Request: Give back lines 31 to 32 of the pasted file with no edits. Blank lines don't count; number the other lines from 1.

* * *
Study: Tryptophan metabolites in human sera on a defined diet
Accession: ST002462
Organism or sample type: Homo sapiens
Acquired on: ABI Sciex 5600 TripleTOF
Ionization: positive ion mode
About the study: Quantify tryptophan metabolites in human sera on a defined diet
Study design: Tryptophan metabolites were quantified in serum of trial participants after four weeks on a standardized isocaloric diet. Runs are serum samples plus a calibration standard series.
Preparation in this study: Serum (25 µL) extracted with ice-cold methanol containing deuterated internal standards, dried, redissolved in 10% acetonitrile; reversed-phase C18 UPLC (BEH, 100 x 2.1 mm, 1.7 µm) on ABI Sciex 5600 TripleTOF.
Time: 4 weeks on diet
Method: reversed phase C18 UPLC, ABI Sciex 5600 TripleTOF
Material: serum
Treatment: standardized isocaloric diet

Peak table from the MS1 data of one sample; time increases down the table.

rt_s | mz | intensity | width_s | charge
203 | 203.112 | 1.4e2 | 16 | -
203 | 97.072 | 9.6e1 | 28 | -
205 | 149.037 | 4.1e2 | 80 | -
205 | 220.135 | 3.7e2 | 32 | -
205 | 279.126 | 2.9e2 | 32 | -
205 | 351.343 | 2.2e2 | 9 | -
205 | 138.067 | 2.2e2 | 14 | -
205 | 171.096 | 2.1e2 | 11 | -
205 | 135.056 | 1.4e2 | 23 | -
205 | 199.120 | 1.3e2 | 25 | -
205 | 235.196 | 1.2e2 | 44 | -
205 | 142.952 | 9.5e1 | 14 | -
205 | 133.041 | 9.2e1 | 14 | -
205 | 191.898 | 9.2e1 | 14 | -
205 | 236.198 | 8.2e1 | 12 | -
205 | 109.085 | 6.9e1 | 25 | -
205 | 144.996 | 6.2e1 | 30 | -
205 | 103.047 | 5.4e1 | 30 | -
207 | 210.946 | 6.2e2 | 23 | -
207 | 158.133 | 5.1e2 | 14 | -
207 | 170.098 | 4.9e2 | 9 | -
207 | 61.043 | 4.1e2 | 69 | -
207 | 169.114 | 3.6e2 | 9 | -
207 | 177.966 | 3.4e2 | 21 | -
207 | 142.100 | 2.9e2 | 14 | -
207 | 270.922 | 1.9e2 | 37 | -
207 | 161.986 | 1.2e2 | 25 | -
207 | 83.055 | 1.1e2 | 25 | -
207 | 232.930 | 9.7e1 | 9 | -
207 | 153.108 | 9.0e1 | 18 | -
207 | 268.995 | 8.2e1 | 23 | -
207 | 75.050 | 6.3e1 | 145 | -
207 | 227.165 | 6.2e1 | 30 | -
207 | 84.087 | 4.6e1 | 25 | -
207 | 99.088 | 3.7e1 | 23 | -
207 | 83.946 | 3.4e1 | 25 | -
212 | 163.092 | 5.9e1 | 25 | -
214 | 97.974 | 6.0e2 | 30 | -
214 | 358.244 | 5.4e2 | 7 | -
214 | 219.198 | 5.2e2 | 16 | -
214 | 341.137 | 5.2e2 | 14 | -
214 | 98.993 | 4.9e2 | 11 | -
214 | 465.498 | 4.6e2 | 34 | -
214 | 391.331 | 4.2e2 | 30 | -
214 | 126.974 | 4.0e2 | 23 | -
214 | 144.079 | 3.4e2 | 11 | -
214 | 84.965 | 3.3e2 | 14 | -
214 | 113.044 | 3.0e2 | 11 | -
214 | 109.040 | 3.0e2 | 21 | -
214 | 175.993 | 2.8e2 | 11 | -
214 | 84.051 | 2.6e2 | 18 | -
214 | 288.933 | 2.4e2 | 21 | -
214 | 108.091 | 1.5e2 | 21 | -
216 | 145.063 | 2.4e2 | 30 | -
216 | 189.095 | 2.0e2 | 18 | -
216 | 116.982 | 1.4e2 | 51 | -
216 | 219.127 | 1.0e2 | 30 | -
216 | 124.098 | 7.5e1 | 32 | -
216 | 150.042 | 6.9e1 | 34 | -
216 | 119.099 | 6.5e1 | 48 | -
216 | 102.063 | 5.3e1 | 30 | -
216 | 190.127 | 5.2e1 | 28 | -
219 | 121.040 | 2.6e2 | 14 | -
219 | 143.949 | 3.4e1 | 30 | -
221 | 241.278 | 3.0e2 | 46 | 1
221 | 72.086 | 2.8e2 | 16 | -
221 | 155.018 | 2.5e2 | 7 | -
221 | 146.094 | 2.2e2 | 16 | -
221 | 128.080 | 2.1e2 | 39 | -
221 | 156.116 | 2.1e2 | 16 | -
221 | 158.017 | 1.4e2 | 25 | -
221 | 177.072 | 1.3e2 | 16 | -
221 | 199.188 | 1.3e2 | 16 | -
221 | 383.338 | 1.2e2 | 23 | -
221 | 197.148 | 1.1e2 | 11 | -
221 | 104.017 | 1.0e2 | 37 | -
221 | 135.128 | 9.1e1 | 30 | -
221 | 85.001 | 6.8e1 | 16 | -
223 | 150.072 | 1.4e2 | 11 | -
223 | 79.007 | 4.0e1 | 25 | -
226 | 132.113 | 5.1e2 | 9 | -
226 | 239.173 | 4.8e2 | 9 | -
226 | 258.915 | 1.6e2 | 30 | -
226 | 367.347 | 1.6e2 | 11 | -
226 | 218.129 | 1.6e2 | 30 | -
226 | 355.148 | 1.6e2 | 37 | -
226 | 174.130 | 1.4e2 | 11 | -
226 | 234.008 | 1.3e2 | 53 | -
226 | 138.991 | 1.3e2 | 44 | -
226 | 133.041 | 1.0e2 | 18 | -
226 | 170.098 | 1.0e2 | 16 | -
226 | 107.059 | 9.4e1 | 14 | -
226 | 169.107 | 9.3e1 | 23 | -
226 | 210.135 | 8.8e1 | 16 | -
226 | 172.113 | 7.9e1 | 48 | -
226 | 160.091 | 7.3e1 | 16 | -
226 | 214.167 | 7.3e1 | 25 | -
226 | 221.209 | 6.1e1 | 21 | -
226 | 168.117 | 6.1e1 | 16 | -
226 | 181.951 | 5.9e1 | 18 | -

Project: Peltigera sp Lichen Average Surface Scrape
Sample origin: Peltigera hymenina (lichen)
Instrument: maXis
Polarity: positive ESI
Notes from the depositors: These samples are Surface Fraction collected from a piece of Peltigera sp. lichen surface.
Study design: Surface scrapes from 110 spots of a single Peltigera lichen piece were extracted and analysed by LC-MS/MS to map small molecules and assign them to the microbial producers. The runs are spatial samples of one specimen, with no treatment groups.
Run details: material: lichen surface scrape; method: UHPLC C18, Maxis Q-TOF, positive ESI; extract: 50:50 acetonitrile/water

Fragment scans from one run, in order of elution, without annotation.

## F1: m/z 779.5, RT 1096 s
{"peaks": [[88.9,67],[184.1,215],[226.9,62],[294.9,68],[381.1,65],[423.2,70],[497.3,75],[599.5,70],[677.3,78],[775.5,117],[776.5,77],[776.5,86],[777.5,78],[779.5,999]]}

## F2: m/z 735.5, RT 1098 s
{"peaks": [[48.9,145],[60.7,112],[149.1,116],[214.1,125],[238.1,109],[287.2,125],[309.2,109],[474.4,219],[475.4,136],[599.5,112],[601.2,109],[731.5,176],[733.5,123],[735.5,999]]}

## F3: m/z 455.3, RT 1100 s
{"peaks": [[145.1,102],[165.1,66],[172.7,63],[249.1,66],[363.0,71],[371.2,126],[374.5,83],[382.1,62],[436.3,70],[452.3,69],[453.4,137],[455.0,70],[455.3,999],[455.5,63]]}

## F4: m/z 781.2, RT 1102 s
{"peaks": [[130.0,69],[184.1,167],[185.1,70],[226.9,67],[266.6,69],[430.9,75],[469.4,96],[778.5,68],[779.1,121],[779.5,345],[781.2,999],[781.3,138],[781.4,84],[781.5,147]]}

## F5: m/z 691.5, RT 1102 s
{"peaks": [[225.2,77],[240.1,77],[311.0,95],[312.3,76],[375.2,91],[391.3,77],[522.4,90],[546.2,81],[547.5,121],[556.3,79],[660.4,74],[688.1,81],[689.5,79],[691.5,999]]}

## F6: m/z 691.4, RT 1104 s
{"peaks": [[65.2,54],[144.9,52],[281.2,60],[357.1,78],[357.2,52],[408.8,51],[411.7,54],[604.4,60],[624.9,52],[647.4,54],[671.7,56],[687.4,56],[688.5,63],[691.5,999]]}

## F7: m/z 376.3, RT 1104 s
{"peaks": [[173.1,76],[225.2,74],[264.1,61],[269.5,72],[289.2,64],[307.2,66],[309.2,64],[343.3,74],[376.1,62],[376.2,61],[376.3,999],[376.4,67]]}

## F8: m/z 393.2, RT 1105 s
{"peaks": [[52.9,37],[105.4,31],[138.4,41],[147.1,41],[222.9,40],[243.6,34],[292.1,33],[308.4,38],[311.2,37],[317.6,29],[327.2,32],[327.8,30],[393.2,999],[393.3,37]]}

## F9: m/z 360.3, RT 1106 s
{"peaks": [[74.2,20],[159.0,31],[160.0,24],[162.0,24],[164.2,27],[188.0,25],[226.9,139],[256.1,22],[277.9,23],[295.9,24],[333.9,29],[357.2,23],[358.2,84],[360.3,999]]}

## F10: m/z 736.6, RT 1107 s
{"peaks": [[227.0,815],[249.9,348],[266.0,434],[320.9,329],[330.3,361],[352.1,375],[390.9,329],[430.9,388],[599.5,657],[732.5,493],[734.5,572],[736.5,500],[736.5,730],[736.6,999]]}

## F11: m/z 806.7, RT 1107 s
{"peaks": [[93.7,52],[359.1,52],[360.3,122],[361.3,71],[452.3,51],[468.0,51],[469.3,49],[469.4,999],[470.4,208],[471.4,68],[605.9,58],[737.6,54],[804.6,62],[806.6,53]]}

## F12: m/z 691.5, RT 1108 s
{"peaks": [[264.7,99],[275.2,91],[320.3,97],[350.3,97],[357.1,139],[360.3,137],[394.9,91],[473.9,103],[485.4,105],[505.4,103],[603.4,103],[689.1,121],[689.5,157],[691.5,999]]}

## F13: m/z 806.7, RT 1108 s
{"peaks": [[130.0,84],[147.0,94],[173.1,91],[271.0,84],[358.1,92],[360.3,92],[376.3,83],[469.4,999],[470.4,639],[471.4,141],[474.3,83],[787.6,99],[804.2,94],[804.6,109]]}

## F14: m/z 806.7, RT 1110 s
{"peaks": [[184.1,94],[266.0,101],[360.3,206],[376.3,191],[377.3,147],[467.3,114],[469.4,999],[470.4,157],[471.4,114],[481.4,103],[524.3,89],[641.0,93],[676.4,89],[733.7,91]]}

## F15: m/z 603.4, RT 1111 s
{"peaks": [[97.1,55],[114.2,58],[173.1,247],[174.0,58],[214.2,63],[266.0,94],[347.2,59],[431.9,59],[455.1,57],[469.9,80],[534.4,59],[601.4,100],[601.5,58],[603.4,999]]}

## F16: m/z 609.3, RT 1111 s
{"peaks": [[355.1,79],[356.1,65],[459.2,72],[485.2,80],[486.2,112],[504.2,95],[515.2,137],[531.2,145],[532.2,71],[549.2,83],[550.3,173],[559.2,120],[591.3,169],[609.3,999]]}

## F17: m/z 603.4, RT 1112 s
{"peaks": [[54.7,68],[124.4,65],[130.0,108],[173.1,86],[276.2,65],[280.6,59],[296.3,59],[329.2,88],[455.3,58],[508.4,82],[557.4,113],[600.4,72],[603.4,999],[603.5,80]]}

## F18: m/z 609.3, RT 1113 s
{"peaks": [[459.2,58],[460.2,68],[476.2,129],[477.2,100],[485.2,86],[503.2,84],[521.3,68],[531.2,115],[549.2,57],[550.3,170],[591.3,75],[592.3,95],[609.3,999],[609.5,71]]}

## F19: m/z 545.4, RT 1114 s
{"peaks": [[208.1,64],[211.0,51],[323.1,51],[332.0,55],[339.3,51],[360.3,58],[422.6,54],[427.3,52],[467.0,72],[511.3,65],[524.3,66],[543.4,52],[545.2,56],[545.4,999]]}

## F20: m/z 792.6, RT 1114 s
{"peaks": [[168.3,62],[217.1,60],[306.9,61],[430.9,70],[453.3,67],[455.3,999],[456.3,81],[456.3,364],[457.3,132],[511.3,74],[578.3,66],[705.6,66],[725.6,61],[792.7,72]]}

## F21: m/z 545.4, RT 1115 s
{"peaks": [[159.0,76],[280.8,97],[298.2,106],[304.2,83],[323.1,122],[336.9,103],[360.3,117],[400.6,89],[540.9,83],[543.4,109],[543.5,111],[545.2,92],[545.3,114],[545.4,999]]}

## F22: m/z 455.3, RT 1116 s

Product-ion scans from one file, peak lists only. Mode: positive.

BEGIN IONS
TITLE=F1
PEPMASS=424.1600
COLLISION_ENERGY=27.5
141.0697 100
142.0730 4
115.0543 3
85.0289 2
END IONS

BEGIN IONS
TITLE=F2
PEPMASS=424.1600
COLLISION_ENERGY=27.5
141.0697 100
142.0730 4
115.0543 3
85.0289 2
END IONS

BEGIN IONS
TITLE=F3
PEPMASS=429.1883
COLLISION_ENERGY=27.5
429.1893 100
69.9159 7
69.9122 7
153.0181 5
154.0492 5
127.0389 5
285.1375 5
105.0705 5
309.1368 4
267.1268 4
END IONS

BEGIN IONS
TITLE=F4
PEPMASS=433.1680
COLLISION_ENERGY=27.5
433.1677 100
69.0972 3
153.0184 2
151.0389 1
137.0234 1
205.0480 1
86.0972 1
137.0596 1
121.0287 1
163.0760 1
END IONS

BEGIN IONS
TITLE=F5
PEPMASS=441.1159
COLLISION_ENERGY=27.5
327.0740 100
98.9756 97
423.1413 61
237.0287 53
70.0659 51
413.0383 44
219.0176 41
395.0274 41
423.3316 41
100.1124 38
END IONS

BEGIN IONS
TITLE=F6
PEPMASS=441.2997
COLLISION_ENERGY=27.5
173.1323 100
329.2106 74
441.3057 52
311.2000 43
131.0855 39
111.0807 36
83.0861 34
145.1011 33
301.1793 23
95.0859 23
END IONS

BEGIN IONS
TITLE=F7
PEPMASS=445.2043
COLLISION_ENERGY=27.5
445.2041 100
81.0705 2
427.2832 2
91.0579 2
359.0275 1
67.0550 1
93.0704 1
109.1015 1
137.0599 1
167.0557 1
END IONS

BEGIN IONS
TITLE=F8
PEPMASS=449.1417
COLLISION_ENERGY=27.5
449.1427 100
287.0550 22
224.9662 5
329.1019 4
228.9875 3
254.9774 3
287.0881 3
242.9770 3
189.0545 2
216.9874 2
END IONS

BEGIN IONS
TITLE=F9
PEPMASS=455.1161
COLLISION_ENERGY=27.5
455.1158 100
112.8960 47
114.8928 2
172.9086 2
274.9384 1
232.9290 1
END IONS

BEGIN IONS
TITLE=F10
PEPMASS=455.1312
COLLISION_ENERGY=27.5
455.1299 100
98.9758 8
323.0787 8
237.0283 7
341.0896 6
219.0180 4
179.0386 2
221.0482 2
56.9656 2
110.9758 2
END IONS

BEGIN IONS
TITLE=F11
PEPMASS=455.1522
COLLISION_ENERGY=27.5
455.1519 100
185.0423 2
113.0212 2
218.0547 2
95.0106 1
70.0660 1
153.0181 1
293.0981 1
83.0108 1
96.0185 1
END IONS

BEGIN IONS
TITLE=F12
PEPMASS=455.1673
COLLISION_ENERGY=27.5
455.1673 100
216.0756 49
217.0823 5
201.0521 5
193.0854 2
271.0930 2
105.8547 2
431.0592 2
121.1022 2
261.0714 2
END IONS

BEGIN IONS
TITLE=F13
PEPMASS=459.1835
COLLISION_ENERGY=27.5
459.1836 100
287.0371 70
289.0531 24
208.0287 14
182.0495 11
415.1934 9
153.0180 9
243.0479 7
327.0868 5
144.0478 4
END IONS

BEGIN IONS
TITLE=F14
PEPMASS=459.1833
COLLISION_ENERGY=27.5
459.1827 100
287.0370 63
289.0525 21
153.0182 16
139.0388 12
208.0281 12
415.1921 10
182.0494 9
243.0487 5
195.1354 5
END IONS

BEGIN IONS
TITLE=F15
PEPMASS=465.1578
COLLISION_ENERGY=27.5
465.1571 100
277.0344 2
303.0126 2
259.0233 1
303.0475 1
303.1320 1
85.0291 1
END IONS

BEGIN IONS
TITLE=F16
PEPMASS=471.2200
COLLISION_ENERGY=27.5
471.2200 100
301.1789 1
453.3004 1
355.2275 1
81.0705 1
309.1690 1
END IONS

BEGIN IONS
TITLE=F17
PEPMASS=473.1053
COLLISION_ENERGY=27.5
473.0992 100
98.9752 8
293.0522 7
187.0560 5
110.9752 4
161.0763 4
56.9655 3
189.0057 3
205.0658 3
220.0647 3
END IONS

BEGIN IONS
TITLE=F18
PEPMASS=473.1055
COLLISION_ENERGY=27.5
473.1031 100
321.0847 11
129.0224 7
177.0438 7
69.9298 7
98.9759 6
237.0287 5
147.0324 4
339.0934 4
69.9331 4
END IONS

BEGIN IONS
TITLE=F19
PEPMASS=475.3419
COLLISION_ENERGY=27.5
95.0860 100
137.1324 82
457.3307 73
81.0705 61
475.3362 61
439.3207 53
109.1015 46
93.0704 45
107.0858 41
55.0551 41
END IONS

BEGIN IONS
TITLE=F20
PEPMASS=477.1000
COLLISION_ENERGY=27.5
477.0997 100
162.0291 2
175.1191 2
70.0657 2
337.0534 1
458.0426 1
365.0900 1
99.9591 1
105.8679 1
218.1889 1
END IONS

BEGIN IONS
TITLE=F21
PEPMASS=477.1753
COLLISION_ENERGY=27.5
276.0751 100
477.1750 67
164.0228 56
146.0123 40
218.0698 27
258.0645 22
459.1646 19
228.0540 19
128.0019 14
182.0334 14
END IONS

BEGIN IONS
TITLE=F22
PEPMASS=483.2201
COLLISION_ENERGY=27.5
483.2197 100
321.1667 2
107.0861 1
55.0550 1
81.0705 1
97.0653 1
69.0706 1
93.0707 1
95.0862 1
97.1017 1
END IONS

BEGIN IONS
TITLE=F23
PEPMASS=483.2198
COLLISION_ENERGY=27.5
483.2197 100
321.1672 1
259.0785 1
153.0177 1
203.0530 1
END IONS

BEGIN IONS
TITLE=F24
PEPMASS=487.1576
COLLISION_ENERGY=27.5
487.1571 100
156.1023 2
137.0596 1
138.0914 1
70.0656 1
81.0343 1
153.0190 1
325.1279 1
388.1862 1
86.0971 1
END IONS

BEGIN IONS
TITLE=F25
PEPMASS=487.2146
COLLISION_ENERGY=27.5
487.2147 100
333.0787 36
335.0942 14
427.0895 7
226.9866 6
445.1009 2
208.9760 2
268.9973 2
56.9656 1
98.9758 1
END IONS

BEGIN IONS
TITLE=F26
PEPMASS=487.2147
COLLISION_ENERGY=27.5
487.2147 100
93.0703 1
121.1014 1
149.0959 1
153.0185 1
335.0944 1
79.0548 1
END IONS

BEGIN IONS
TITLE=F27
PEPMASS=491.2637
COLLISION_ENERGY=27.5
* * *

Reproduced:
205 | 144.996 | 6.2e1 | 30 | -
205 | 103.047 | 5.4e1 | 30 | -